If you go by the nightly Boob Tube news, there is little choice but to see the heavens falling into hell on earth.
“The sky is falling” lament of chicken littles who ply us with angst-ridden reports about the Gaza Strip, Hamas, Israel — as well as sidebars about a two-state solution, or a Mideast on the edge of Armageddon — overshadows but doesn’t negate such things as the Nevada Sesquicentennial Fair, Jazz & Beyond, Reno Aces baseball, even Hot August Nights and Las Vegas.
I’d be happier if what happened in Vegas actually stayed in Vegas. But that’s another column.
“We must believe in free will, we have no choice,” according to Isaac Bashevis Singer, a prolific and insightful Jewish scribe who was no Pharisee. The tongue-in-cheek nature of that conundrum is it seems much like the contradictory admonition: “All generalities contain some falsehood, including this one.”
Singer is mostly right. Free will appears our lot, at least as individuals. In groups, however, we often give up our individual free will to those with whom we identify without seeing the largest and most important group identity of all — our humanity. History doesn’t repeat itself, according to Mark Twain, a better known scribe in these parts, but he said it often rhymes.
One of the most sound-alike parts of that rhyming is the staccato refrain of swords clanking, bombs exploding and bullets firing throughout history. So the Hamas-Israeli refrain isn’t new news so much as it is business as usual recorded because death seems to loom larger than life when bombs rain down from heavens and turn earth into hell for everyone in the vicinity.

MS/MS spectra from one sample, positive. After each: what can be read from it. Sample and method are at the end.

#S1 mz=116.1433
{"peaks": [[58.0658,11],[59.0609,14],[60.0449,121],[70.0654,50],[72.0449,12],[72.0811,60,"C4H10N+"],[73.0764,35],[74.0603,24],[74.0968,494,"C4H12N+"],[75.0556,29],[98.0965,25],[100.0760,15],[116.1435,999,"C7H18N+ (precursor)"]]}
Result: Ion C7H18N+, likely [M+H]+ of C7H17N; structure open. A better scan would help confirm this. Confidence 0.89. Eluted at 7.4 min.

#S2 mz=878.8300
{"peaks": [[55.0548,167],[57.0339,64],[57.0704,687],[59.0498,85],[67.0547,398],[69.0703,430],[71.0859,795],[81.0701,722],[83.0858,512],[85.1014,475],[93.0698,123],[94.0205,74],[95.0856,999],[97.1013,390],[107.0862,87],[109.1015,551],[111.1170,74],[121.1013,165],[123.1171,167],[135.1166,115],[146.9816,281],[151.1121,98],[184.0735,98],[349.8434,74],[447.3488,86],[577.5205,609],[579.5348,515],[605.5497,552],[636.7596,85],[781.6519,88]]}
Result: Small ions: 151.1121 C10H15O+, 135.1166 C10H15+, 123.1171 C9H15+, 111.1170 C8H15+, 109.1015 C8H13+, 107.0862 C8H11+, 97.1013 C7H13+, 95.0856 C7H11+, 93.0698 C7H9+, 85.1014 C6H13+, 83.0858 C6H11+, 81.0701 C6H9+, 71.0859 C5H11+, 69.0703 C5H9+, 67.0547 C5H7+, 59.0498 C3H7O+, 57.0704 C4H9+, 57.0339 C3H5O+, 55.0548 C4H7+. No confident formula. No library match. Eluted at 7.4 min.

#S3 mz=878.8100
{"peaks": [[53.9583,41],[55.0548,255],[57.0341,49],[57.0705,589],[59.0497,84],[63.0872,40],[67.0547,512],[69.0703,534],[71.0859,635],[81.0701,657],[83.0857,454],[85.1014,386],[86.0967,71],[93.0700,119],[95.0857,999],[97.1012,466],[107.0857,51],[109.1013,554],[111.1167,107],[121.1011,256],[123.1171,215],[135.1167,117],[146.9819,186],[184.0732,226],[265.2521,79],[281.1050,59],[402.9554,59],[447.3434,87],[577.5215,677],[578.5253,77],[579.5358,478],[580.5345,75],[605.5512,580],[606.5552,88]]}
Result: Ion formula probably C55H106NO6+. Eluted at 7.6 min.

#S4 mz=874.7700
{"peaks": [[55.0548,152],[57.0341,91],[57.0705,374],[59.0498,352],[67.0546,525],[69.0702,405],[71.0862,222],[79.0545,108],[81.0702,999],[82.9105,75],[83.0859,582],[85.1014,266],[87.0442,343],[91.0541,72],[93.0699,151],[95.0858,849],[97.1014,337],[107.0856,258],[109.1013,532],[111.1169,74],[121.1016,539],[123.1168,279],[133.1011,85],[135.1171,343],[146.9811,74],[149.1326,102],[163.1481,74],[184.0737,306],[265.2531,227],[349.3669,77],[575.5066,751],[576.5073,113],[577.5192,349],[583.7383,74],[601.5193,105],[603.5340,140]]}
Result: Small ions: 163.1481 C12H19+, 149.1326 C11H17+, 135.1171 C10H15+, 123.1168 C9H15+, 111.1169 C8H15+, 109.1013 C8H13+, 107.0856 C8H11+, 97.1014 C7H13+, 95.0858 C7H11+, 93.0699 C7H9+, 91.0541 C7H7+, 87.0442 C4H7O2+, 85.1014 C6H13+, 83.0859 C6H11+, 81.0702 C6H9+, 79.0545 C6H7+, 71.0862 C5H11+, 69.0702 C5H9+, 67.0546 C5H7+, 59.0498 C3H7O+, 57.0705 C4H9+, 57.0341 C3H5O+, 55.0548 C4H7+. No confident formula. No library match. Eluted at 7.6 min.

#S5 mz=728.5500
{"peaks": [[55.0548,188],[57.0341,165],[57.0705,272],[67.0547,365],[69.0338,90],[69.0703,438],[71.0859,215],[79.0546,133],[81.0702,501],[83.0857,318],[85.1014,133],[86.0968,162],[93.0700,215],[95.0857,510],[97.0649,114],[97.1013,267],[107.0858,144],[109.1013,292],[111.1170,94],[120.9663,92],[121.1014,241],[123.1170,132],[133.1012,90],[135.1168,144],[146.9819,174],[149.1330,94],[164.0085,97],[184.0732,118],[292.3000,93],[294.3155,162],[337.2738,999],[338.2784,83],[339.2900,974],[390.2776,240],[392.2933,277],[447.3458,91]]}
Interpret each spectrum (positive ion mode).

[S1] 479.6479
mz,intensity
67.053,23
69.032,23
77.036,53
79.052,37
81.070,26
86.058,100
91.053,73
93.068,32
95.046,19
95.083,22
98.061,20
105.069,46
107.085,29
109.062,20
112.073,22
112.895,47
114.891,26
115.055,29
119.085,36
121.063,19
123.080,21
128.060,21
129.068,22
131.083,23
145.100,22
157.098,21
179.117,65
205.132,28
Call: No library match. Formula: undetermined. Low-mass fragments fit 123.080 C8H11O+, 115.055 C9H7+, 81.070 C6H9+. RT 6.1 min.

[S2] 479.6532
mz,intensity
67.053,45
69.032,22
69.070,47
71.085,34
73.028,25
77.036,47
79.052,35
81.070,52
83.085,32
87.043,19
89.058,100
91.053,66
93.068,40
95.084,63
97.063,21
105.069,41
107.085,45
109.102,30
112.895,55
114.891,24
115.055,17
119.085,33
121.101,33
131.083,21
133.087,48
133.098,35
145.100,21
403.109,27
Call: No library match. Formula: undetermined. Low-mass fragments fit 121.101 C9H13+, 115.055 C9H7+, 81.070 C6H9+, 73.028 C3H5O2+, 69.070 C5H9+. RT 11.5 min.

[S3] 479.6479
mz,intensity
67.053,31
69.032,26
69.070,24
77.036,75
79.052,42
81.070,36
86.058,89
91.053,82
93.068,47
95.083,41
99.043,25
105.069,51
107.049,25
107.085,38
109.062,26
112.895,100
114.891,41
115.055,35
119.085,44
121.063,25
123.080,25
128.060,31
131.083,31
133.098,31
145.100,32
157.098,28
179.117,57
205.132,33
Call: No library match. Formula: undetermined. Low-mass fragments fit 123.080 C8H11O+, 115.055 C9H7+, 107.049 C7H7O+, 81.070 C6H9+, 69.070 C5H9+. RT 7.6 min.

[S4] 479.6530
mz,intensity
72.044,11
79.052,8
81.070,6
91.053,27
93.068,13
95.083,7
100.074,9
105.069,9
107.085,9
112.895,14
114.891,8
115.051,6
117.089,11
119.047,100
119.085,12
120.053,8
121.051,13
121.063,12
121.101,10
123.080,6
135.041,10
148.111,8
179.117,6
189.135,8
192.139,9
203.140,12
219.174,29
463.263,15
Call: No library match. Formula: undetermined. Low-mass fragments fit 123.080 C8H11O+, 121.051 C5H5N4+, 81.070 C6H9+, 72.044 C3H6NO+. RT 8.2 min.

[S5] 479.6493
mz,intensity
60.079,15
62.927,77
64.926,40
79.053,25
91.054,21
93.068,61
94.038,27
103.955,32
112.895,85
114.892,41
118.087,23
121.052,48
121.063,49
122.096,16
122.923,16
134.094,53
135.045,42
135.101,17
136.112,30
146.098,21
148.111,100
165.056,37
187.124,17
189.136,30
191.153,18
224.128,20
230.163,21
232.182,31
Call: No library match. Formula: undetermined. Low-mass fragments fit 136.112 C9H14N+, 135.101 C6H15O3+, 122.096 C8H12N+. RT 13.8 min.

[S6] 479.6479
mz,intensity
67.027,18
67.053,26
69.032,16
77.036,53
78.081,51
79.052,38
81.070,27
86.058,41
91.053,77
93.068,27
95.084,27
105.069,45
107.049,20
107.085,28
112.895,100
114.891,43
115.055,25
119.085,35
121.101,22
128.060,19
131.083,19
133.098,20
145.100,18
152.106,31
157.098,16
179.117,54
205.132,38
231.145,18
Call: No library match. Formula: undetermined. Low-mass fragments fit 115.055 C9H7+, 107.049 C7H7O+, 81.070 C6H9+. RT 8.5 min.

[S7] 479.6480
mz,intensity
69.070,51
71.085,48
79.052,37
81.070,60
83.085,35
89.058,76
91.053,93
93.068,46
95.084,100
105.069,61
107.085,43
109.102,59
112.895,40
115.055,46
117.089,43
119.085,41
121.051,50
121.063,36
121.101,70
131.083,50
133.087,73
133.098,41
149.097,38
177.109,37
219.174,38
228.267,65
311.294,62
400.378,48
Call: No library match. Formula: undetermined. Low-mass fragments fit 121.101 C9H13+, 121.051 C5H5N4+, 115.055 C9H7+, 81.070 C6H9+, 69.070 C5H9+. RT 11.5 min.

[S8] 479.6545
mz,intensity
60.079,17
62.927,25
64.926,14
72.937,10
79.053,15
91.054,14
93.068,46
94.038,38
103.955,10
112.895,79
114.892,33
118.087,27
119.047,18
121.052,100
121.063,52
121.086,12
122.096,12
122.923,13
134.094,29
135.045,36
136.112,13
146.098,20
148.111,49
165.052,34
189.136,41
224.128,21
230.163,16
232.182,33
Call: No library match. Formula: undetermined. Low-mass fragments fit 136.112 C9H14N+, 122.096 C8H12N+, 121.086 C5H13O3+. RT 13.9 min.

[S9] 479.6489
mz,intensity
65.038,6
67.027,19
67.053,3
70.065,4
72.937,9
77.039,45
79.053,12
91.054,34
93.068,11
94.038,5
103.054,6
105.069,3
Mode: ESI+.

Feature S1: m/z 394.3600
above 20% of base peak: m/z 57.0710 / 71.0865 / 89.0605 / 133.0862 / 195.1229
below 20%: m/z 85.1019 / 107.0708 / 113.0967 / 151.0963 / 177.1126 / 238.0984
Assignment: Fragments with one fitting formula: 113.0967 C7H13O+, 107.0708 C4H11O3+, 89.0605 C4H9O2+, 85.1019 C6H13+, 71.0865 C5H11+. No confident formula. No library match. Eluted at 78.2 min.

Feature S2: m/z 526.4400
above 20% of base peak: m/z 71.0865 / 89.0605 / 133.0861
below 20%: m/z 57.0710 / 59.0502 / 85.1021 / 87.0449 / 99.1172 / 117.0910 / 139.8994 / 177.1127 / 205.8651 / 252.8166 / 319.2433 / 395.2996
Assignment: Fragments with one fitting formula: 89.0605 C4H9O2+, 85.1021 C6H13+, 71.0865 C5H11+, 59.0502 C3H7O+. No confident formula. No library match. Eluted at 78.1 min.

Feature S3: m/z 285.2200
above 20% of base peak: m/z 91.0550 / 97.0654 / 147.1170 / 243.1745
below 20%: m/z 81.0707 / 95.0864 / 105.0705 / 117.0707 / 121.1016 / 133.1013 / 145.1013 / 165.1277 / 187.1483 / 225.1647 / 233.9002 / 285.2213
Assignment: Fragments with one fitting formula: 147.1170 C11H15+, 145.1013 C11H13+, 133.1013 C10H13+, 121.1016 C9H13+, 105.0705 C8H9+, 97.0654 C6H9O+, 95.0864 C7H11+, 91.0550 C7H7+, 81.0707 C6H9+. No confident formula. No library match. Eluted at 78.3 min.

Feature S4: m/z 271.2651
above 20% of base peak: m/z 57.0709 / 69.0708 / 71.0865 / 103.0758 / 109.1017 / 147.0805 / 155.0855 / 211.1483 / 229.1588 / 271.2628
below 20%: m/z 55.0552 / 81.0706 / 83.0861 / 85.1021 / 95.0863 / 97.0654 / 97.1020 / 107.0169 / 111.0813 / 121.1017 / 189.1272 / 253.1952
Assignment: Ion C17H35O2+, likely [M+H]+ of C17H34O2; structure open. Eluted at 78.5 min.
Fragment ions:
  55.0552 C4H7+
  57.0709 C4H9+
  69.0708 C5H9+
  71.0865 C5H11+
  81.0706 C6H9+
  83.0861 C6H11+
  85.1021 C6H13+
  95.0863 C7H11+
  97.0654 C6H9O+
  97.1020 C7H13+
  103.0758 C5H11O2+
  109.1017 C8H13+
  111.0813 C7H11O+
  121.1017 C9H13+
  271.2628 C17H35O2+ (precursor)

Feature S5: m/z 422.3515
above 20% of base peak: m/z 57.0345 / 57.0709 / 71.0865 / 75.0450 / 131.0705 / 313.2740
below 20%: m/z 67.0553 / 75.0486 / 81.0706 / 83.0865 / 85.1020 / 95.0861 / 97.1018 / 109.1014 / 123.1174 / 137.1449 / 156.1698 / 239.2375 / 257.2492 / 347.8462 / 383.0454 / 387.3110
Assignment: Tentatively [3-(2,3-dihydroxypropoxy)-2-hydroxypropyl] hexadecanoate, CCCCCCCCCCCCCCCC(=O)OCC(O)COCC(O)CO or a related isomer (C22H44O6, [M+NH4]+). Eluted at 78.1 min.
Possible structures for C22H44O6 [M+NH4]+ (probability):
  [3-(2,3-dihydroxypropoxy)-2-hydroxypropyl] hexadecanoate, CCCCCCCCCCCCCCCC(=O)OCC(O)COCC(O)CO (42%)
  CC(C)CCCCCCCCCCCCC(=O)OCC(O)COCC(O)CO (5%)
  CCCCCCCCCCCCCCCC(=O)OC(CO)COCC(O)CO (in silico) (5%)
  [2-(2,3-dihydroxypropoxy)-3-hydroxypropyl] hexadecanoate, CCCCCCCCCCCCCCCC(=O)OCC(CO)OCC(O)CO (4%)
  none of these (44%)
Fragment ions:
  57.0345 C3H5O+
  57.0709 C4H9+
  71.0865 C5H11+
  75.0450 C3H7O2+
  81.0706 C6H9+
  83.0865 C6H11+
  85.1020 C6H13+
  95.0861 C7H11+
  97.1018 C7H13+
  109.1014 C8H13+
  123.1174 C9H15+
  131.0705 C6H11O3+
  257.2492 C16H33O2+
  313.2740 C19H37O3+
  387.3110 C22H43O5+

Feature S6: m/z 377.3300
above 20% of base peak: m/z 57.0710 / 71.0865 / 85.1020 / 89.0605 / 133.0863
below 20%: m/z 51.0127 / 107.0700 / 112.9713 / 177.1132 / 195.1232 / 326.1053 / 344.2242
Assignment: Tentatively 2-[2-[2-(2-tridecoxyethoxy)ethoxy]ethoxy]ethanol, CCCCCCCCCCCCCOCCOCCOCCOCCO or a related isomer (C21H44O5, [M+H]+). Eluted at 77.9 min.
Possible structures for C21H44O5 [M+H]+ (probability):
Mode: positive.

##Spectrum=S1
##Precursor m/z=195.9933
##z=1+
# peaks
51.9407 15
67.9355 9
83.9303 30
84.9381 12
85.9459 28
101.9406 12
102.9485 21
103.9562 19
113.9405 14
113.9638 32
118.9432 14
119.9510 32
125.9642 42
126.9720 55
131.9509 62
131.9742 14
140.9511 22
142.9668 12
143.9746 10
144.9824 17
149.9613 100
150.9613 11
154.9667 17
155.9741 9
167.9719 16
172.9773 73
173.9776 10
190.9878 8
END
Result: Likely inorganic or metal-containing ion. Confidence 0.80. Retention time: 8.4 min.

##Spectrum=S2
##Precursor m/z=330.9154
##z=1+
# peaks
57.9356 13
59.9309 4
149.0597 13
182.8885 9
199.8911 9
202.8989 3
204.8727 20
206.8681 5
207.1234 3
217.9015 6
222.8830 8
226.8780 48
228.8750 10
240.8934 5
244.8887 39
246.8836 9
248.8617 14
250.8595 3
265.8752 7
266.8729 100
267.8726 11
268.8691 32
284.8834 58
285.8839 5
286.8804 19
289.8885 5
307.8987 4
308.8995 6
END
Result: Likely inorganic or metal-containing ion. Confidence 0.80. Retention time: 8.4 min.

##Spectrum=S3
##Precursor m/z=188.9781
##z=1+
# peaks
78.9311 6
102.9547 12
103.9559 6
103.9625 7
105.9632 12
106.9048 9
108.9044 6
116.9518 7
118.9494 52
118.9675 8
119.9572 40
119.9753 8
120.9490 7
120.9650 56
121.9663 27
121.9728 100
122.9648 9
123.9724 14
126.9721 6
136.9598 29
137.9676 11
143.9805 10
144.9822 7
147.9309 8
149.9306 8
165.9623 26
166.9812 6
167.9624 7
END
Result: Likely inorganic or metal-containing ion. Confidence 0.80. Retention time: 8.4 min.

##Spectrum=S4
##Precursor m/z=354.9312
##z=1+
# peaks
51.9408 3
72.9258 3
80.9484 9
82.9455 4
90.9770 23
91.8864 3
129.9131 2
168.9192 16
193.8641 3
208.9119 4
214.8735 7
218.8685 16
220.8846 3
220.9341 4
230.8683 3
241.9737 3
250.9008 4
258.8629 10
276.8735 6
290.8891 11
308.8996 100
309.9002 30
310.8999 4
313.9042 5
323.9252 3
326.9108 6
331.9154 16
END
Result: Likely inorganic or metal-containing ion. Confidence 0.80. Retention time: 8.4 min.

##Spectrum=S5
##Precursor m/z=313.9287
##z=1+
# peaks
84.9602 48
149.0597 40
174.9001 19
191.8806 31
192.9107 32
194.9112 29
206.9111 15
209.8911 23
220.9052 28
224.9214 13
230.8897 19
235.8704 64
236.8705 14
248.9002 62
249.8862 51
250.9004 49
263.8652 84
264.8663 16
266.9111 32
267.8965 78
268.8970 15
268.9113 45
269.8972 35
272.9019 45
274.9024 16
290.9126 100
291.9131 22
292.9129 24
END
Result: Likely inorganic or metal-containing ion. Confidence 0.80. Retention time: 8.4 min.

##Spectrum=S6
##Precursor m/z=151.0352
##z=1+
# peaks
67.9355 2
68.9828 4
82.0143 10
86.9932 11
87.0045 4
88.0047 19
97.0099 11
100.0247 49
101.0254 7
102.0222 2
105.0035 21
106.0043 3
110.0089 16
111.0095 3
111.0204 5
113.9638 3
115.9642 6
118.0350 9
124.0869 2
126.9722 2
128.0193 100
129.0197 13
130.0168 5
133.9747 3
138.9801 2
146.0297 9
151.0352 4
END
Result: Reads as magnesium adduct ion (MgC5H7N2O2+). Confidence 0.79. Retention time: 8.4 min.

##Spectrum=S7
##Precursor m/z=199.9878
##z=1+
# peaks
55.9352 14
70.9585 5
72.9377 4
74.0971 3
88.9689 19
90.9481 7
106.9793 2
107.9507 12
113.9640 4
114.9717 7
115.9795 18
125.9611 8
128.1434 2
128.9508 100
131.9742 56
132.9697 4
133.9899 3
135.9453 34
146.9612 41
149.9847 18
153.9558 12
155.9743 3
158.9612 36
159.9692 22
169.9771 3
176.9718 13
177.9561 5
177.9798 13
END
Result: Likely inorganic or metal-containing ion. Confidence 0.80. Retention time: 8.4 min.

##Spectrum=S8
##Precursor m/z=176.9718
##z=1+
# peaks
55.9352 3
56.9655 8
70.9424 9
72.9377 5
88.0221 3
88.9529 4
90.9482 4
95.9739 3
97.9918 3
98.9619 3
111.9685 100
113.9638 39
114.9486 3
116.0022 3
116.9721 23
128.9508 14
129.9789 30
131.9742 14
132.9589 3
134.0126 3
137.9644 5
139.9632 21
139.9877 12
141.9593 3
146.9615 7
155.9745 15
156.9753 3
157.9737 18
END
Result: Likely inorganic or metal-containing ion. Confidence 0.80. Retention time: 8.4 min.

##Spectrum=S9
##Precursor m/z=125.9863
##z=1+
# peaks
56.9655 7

The two-state solution involving Palestine and Israel was trotted out again by the United Nations recently to show its toothless grimace at the fratricide going on some 65 miles from the Dead Sea. The problem, however, isn’t rectified by relying on recent history’s rhyming process. Little has caused more mischief, nay, slaughter, in modern times than man’s love affair with nation-states.
War is no stranger to ancient history, either. But perhaps a better model would be the city-states of ancient Greece. Sparta was warlike, resembling an anthill more than the beehive called Athens, the crucible of republics and democracy if historians aren’t leading us astray too much. Even Athens had drones, or slavery, but then so did most modern nation-states until lately.
This rambling jaunt through history is aimed at showing people would rather fight than switch, groups whipped up over nation-state issues fight dirty and regularly, and city-states can be free marketplaces of goods and ideas, while nation-states induce problems of power hunger on this shrinking ball of dirt and water we call earth.
The consolidated Carson City and the desert state of Nevada are havens in a federal system. Differences can be venerated rather than incinerated here. Meanwhile, TV news isn’t irrelevant. But it’s mainly selling fear and nostrums.